And a little closer to home . . . If you’re writing in Terrace, BC (or area) and want to be part of a dynamic, supportive writing network, check out the Terrace Public Library’s writing group. Contact Jess for more information: 250-638-8177.

P.P.S. I’ve had a few people ask if this workshop would be valuable for writers working in other genres. My answer is a hearty YES!  It is a romance workshop and that will be my total focus, but there will definitely be takeaway information and advice applicable to whatever you write.

A CHRISTMAS SHE’LL REMEMBER – a 7 Christmas novel box set you’ll treasure! #mgtab

As promised–eiiiieeee and HOORAY!–here are the details about the second fabulously fun box set I’m part of this year.

Just launched today, A CHRISTMAS SHE’LL REMEMBER is a collection of Christmas romances you’ll treasure and remember, with 7 novels by bestselling authors, including Mimi Barbour, Patricia Rosemoor, Joan Reeves, Tamara Ferguson, Alicia Street, Stephanie Queen, and (of course! 🙂 ) me. Grab it today before the price goes up, while it’s still cheap, cheap, cheap (and FREE on KU)–and happy reading! 🙂

The novel I was delighted to have included is ONE TO KEEP, a River’s Sigh B & B holiday novella. Want to know a little about the story? Well, how can I resist? 🙂 🙂

It’s been two years since Sophie was dumped at the altar, and she’s scarred, but wiser. She has a career she loves, good friends, and a caring family. It should be more than enough, and she wants to vanquish the part of her that still craves something more.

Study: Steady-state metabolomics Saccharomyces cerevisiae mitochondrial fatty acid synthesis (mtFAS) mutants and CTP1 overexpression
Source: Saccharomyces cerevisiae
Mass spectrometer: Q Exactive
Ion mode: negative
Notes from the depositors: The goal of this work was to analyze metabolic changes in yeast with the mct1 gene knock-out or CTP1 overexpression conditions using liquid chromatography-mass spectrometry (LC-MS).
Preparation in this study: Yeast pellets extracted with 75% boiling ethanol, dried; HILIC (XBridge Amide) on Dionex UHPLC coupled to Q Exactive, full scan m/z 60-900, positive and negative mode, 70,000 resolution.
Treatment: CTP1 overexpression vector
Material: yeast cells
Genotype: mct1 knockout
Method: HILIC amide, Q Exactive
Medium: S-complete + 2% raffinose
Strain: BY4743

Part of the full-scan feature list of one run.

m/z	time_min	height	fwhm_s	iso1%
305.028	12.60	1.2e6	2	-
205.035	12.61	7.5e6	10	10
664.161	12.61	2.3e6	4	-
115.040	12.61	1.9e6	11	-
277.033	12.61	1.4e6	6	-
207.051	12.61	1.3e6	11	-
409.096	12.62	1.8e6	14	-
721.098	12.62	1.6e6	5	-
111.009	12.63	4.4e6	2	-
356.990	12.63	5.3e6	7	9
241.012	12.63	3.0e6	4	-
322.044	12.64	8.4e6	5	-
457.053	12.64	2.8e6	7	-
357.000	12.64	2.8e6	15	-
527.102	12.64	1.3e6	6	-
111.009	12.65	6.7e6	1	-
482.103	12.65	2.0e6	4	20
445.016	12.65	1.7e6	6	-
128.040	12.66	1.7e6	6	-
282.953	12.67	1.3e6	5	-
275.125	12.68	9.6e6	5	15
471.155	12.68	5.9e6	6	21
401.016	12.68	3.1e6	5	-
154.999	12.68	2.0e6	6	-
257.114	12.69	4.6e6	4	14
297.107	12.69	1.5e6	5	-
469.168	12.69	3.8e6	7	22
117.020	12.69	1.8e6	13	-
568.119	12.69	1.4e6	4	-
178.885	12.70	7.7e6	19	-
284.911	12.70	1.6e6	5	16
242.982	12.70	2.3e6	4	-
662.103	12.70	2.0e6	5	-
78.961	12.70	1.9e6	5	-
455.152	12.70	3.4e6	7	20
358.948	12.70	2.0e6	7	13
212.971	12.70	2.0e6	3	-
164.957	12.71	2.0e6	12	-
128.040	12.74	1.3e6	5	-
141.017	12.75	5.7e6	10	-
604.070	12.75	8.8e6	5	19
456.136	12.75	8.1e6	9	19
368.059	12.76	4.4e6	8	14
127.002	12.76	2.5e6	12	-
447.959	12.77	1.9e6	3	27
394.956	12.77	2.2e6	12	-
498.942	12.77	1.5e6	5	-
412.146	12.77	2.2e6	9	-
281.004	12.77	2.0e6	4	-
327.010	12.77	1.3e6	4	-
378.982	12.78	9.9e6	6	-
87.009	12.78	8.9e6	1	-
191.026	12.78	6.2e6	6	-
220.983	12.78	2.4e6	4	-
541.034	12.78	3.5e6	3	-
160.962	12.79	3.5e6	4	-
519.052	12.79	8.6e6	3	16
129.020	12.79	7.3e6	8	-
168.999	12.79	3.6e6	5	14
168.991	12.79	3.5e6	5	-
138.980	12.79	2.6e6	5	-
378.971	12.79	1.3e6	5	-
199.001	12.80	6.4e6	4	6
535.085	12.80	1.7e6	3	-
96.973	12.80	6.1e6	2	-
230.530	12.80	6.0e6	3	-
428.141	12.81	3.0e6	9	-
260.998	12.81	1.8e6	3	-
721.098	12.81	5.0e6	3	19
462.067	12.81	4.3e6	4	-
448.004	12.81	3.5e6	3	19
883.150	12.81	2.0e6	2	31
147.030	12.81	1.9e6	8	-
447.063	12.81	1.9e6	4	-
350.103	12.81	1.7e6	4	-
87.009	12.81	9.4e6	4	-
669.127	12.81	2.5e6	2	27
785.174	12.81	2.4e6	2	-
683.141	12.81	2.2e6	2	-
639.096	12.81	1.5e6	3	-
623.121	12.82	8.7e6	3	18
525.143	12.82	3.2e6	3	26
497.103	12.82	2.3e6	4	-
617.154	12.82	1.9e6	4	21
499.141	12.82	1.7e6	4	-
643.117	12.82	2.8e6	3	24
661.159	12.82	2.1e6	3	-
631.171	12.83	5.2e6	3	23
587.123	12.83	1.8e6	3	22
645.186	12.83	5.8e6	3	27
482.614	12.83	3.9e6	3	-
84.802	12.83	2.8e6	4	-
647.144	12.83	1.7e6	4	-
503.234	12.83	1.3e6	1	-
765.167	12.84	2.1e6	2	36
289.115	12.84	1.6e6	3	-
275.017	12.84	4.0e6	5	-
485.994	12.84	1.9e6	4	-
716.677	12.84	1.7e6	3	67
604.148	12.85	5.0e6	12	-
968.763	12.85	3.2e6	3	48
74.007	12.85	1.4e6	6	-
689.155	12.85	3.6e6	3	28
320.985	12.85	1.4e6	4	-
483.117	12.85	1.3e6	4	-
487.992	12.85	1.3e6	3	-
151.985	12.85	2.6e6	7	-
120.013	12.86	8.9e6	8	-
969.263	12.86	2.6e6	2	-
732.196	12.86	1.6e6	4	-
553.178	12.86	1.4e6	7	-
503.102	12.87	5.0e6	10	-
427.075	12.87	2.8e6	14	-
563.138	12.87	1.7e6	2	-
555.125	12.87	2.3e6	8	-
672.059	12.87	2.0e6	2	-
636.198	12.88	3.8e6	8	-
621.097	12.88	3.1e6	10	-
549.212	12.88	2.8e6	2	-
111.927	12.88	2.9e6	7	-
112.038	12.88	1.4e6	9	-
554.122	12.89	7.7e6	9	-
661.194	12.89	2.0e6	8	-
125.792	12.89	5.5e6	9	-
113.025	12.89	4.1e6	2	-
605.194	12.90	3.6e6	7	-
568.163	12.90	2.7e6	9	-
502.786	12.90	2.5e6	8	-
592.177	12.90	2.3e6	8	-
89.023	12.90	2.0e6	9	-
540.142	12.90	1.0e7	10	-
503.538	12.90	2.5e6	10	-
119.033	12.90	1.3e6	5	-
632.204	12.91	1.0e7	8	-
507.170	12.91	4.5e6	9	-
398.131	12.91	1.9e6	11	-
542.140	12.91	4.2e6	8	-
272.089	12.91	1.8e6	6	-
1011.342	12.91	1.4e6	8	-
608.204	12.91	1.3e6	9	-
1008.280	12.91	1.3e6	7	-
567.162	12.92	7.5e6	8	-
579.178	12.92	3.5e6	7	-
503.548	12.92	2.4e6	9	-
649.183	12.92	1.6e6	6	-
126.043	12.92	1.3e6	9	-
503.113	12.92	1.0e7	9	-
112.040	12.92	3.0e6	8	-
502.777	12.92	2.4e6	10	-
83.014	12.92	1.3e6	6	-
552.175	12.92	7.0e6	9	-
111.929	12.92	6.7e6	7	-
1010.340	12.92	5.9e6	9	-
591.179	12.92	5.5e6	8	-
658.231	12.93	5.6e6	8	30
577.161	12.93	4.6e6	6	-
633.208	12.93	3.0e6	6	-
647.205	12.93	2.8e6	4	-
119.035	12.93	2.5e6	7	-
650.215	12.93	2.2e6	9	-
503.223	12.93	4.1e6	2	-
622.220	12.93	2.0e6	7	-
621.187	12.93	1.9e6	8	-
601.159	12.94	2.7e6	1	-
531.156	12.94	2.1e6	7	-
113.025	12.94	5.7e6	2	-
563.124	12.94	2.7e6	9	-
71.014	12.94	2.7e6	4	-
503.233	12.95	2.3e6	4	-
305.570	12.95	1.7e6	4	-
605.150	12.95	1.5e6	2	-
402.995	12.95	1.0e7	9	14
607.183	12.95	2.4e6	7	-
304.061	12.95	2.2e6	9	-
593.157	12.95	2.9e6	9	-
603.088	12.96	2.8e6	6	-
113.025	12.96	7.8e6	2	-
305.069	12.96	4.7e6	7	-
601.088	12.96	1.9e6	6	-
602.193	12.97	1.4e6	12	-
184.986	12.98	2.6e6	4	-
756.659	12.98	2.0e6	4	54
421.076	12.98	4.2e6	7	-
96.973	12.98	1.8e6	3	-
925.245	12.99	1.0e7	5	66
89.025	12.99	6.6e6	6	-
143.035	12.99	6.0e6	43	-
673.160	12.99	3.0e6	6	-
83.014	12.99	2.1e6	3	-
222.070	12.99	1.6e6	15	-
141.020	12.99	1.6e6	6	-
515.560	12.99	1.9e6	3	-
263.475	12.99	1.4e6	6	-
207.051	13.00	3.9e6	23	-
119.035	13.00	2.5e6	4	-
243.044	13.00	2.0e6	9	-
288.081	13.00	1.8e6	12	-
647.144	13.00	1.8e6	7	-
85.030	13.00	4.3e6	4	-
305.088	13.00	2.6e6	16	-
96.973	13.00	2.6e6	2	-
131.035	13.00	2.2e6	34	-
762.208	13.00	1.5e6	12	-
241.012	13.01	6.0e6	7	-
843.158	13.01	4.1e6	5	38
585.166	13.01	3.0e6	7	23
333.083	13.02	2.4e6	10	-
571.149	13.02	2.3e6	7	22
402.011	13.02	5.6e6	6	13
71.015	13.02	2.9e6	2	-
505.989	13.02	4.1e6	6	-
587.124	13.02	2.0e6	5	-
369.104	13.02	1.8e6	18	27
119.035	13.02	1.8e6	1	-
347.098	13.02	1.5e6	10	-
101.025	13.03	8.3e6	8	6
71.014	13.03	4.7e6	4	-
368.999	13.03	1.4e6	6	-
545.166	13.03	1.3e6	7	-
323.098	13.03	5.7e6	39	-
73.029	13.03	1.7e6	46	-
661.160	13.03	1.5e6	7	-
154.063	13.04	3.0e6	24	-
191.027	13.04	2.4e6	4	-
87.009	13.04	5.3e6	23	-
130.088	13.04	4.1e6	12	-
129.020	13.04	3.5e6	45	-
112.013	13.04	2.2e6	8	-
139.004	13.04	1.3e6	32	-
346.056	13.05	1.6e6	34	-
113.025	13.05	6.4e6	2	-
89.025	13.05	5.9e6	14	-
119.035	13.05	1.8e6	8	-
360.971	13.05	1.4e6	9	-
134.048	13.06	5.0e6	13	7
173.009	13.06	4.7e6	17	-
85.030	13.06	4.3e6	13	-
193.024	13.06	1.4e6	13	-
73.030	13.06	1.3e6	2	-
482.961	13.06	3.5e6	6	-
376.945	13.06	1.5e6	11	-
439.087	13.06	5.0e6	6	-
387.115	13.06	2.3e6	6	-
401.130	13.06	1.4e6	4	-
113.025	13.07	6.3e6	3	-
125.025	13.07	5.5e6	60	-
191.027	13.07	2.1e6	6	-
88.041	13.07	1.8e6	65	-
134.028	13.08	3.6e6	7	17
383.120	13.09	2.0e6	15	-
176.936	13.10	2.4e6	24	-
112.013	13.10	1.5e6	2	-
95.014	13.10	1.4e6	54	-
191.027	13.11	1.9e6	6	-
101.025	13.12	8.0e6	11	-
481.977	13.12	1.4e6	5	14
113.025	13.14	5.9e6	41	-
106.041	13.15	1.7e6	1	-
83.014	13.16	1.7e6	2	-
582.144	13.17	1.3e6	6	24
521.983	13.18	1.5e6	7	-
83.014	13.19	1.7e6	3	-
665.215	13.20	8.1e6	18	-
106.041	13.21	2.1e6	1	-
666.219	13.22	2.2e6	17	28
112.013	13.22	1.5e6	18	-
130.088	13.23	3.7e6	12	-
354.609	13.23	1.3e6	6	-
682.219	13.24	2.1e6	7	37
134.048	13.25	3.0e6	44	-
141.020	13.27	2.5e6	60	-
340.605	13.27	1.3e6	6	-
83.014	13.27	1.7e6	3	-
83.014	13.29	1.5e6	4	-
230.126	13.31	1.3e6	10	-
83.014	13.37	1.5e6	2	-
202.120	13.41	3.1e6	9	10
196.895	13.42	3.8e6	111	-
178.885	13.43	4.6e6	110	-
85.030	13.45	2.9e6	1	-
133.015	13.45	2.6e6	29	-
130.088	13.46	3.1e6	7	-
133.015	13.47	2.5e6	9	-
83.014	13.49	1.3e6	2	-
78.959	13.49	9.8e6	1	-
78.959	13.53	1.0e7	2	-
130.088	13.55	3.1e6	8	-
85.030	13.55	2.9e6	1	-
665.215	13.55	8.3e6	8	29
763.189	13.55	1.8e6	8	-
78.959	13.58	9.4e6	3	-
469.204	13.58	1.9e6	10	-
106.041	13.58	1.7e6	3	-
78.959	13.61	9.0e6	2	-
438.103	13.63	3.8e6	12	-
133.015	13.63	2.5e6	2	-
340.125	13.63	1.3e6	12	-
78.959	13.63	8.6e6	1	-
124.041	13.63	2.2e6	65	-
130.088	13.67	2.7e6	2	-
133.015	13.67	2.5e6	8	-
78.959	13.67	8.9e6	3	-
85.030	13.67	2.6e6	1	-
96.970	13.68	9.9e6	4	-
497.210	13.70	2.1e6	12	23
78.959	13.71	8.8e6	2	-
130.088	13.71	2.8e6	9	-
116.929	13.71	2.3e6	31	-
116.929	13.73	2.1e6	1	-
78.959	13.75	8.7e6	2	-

This year, unable to bear one more “festive” get together where everyone gives her sad eyes and asks how she’s doing, she heads to River’s Sigh B & B, a picturesque spot she discovered online. It will be a New Year’s celebration for one, a place to unwind and kick off her new resolution: to embrace single life as a permanent choice.

Jesse Ales has found the perfect way to avoid the world this holiday season. He’ll be the caretaker at River’s Sigh B & B and enjoy a break from well-meaning friends who think he should be over his ex-wife. The whole place will be deserted, except for some eccentric old woman holidaying alone in the wilderness. Even after making her breakfast every day, he’ll have plenty of time to plan his new life: committed bachelorhood.

When chance throws Sophie and Jesse together in a pub, a night of alcohol, food, and laughter-infused lunacy almost leads to a one-night stand. They’re both shaken, but doubly resolved to remain single.

And then they meet again at River’s Sigh and realize they’re about to spend a week alone together—twenty miles from their nearest neighbor. They’ll each have to face their worst fears: their own unacknowledged yearnings for a love that lasts.

Can love tempt them to commitment a second time around?

 CLICK HERE TO BUY NOW! 

ACSR_OTK-99 Cents-Free on KU

MISTLETOE KISSES ~ A 9 Christmas Romance novel box set

Treat Yourself TodayIt’s here! Yay and wow! My brand-new River’s Sigh novella SILVER BELLS has hit the shelves.

One lonely highway and a brutal snowstorm. Two broken hearts and an accident. Can Bryn and Sean find lasting love in such random, fleeting circumstances?